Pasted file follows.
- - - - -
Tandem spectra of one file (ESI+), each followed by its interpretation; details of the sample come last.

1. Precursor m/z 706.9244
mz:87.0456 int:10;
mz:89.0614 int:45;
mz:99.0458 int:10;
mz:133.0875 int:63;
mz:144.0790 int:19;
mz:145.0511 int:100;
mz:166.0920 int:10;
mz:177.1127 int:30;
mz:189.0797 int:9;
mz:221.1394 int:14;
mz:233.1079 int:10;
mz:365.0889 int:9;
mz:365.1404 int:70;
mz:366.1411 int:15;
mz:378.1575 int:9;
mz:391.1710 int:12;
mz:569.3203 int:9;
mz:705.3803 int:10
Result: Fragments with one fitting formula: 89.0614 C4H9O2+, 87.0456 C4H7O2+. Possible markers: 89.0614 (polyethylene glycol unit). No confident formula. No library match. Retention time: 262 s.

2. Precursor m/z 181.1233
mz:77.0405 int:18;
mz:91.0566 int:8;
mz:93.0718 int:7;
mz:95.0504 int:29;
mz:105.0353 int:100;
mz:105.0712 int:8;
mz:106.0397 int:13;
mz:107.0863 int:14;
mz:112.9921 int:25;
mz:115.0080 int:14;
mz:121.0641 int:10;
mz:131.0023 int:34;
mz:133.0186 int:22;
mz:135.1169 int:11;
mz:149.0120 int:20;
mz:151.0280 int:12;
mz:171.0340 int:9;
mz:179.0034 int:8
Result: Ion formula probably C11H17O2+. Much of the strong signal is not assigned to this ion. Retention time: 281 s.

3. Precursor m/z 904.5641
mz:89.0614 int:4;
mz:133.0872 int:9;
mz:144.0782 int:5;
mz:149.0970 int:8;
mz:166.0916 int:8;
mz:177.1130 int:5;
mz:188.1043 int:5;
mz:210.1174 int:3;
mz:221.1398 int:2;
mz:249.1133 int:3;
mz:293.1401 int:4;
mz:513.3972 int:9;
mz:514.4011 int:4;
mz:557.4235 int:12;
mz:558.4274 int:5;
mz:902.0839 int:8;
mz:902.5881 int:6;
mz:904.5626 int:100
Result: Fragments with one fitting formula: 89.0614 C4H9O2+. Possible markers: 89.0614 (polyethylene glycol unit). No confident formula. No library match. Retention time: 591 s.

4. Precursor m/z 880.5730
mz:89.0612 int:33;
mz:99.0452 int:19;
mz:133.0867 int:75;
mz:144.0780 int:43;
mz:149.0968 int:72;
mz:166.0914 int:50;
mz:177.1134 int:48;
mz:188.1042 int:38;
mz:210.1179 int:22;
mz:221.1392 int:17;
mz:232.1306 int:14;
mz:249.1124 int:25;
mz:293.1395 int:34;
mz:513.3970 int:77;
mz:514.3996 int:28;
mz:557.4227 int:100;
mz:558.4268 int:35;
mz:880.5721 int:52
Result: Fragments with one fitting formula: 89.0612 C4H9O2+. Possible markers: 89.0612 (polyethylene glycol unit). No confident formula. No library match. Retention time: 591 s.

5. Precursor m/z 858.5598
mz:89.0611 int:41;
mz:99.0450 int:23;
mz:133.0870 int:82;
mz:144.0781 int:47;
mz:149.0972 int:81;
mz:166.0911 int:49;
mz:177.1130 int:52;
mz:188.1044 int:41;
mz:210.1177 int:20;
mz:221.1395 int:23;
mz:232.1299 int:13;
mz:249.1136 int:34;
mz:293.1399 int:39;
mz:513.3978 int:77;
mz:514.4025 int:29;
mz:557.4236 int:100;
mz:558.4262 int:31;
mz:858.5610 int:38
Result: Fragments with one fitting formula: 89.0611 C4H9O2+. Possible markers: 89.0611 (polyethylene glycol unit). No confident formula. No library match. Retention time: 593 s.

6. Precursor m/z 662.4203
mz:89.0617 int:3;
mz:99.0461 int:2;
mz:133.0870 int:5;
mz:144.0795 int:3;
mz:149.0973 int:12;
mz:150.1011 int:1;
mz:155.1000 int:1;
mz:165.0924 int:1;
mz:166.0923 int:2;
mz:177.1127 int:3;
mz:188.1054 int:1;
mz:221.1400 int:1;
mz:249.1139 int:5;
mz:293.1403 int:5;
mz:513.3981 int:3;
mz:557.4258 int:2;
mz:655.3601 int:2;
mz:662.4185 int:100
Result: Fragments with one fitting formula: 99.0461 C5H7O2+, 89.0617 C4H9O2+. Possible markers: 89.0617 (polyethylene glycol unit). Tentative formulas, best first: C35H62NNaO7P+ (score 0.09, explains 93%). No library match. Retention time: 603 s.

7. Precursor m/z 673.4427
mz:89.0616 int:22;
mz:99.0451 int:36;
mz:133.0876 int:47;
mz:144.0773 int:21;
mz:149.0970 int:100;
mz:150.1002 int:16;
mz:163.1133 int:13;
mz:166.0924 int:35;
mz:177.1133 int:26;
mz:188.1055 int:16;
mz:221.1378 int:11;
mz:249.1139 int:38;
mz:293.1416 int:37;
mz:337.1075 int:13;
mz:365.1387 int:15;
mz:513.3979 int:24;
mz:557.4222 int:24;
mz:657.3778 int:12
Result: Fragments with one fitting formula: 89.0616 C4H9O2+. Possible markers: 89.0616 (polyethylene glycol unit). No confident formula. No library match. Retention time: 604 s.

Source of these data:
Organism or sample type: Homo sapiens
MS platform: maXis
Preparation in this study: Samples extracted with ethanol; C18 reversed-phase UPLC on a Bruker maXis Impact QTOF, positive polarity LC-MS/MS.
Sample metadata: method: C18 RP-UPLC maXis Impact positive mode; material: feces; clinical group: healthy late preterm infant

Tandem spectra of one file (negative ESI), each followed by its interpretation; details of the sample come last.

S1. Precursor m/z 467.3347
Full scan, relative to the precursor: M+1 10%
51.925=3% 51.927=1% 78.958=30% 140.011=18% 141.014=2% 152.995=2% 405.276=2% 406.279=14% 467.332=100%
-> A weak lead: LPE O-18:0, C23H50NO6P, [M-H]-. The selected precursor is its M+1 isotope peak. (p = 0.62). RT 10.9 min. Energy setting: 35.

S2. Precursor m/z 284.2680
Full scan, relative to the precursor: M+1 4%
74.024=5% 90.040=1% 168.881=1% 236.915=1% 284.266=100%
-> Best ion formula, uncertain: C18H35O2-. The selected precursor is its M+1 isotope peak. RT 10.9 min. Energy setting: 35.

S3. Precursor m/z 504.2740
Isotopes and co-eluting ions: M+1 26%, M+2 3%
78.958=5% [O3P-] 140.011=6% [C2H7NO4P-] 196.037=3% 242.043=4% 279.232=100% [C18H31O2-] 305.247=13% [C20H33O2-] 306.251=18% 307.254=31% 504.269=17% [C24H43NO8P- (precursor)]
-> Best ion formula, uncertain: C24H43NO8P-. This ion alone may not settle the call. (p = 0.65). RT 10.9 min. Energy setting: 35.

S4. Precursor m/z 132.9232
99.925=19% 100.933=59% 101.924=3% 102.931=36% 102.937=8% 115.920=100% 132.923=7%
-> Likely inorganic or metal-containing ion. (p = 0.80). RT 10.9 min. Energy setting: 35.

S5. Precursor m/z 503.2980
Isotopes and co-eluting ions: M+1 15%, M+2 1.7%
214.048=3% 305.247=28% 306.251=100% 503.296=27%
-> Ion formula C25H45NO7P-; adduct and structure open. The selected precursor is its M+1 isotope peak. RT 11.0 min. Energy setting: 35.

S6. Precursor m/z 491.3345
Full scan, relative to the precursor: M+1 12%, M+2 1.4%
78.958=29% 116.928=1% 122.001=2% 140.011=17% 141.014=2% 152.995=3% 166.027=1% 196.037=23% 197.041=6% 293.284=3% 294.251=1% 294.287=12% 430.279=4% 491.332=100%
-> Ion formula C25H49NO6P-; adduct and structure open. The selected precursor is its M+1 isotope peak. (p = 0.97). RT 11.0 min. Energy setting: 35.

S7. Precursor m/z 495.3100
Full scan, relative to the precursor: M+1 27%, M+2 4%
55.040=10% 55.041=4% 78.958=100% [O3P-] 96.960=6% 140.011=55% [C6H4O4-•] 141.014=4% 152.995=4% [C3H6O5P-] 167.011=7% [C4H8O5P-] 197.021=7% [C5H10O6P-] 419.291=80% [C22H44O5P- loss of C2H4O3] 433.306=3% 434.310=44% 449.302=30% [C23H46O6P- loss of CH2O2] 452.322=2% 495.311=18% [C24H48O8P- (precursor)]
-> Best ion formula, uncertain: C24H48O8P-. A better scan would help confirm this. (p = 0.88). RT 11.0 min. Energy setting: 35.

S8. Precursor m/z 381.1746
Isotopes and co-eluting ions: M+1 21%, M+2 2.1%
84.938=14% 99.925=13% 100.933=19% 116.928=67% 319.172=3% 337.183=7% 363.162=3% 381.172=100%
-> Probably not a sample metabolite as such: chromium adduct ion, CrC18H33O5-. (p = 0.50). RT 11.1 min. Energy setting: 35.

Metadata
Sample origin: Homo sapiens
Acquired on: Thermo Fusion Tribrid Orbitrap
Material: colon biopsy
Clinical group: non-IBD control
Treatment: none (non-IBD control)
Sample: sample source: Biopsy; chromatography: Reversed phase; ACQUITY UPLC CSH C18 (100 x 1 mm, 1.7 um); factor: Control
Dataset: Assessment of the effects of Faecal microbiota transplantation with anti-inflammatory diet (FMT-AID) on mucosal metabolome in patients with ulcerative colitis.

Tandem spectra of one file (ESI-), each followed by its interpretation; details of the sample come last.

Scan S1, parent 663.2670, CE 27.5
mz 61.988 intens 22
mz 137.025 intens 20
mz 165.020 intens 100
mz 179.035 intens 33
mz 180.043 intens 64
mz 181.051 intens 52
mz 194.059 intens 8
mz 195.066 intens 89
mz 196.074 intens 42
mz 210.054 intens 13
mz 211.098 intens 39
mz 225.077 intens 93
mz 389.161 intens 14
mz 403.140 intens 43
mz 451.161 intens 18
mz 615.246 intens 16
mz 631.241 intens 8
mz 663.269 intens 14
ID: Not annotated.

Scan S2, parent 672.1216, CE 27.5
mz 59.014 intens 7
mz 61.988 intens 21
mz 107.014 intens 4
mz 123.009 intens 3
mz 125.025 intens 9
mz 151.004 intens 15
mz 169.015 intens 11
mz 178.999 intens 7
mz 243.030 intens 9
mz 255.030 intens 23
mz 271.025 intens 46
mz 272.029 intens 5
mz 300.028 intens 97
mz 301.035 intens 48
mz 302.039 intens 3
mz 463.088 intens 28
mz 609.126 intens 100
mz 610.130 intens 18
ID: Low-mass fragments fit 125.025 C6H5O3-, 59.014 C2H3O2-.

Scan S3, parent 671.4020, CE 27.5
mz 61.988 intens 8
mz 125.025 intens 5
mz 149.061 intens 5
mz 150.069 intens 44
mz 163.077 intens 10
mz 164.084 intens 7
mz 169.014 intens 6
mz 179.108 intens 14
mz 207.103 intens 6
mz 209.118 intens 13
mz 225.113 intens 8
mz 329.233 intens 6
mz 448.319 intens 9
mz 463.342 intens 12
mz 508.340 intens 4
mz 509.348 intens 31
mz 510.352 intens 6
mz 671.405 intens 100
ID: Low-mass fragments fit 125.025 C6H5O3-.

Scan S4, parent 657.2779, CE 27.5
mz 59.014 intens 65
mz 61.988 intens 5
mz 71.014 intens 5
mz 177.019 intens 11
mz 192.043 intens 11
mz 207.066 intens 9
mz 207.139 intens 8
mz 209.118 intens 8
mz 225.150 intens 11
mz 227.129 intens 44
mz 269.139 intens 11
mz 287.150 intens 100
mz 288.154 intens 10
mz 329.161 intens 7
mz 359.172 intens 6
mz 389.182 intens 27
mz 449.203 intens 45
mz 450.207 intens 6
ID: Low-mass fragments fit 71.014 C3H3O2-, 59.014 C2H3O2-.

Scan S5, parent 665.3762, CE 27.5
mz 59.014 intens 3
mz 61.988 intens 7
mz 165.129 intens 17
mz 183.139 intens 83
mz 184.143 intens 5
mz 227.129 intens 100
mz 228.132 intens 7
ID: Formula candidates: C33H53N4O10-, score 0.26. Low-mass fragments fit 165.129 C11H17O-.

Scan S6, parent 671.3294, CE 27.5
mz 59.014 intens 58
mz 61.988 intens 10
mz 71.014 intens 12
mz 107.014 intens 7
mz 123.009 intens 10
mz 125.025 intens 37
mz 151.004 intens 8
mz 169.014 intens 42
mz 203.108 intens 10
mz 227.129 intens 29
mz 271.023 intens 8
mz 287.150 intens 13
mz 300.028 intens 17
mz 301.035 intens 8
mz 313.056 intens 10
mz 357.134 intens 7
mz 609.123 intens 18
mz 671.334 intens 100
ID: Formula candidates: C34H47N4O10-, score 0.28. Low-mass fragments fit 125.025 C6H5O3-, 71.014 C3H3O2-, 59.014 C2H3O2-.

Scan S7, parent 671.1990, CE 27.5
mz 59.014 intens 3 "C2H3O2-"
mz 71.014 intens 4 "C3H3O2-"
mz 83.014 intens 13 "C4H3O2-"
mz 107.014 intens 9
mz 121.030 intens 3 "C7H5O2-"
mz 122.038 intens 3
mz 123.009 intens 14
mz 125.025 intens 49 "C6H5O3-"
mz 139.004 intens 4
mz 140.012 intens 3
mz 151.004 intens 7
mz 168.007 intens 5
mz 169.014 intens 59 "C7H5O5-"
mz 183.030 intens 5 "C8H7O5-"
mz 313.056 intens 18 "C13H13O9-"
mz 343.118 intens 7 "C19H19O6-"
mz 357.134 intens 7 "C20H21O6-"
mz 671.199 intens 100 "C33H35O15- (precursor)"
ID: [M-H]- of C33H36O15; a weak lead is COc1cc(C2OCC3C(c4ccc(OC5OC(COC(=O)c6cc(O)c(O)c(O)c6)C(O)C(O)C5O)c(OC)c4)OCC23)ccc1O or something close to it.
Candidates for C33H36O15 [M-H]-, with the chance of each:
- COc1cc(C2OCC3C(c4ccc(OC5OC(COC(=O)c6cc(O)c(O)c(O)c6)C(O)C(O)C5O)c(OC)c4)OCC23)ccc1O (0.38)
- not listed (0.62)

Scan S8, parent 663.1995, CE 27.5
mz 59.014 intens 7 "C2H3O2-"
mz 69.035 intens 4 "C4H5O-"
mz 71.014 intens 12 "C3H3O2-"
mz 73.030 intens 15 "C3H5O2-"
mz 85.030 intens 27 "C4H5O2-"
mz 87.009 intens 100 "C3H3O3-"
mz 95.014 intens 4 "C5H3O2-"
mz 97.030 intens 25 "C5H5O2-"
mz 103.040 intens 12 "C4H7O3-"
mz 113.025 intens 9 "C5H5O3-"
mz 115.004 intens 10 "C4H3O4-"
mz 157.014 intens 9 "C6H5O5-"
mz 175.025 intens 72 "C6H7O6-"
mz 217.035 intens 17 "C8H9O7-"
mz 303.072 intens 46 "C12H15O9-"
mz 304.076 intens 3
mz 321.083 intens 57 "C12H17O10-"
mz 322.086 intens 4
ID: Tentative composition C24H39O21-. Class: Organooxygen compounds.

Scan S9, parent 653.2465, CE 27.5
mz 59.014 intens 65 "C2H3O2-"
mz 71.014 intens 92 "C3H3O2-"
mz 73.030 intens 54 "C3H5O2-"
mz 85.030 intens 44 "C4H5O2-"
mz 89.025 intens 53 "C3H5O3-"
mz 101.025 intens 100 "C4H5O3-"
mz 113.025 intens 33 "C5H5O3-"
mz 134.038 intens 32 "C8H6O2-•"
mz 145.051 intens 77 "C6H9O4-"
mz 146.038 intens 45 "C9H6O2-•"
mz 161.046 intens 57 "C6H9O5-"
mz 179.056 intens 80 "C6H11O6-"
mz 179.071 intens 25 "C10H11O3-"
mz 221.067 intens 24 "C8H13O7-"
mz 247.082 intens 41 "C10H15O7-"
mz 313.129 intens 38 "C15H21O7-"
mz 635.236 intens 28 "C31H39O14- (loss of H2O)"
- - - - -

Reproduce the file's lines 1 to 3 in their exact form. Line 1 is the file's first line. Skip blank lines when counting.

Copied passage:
Tandem spectra of one file (ESI+), each followed by its interpretation; details of the sample come last.

1. Precursor m/z 706.9244
mz:87.0456 int:10;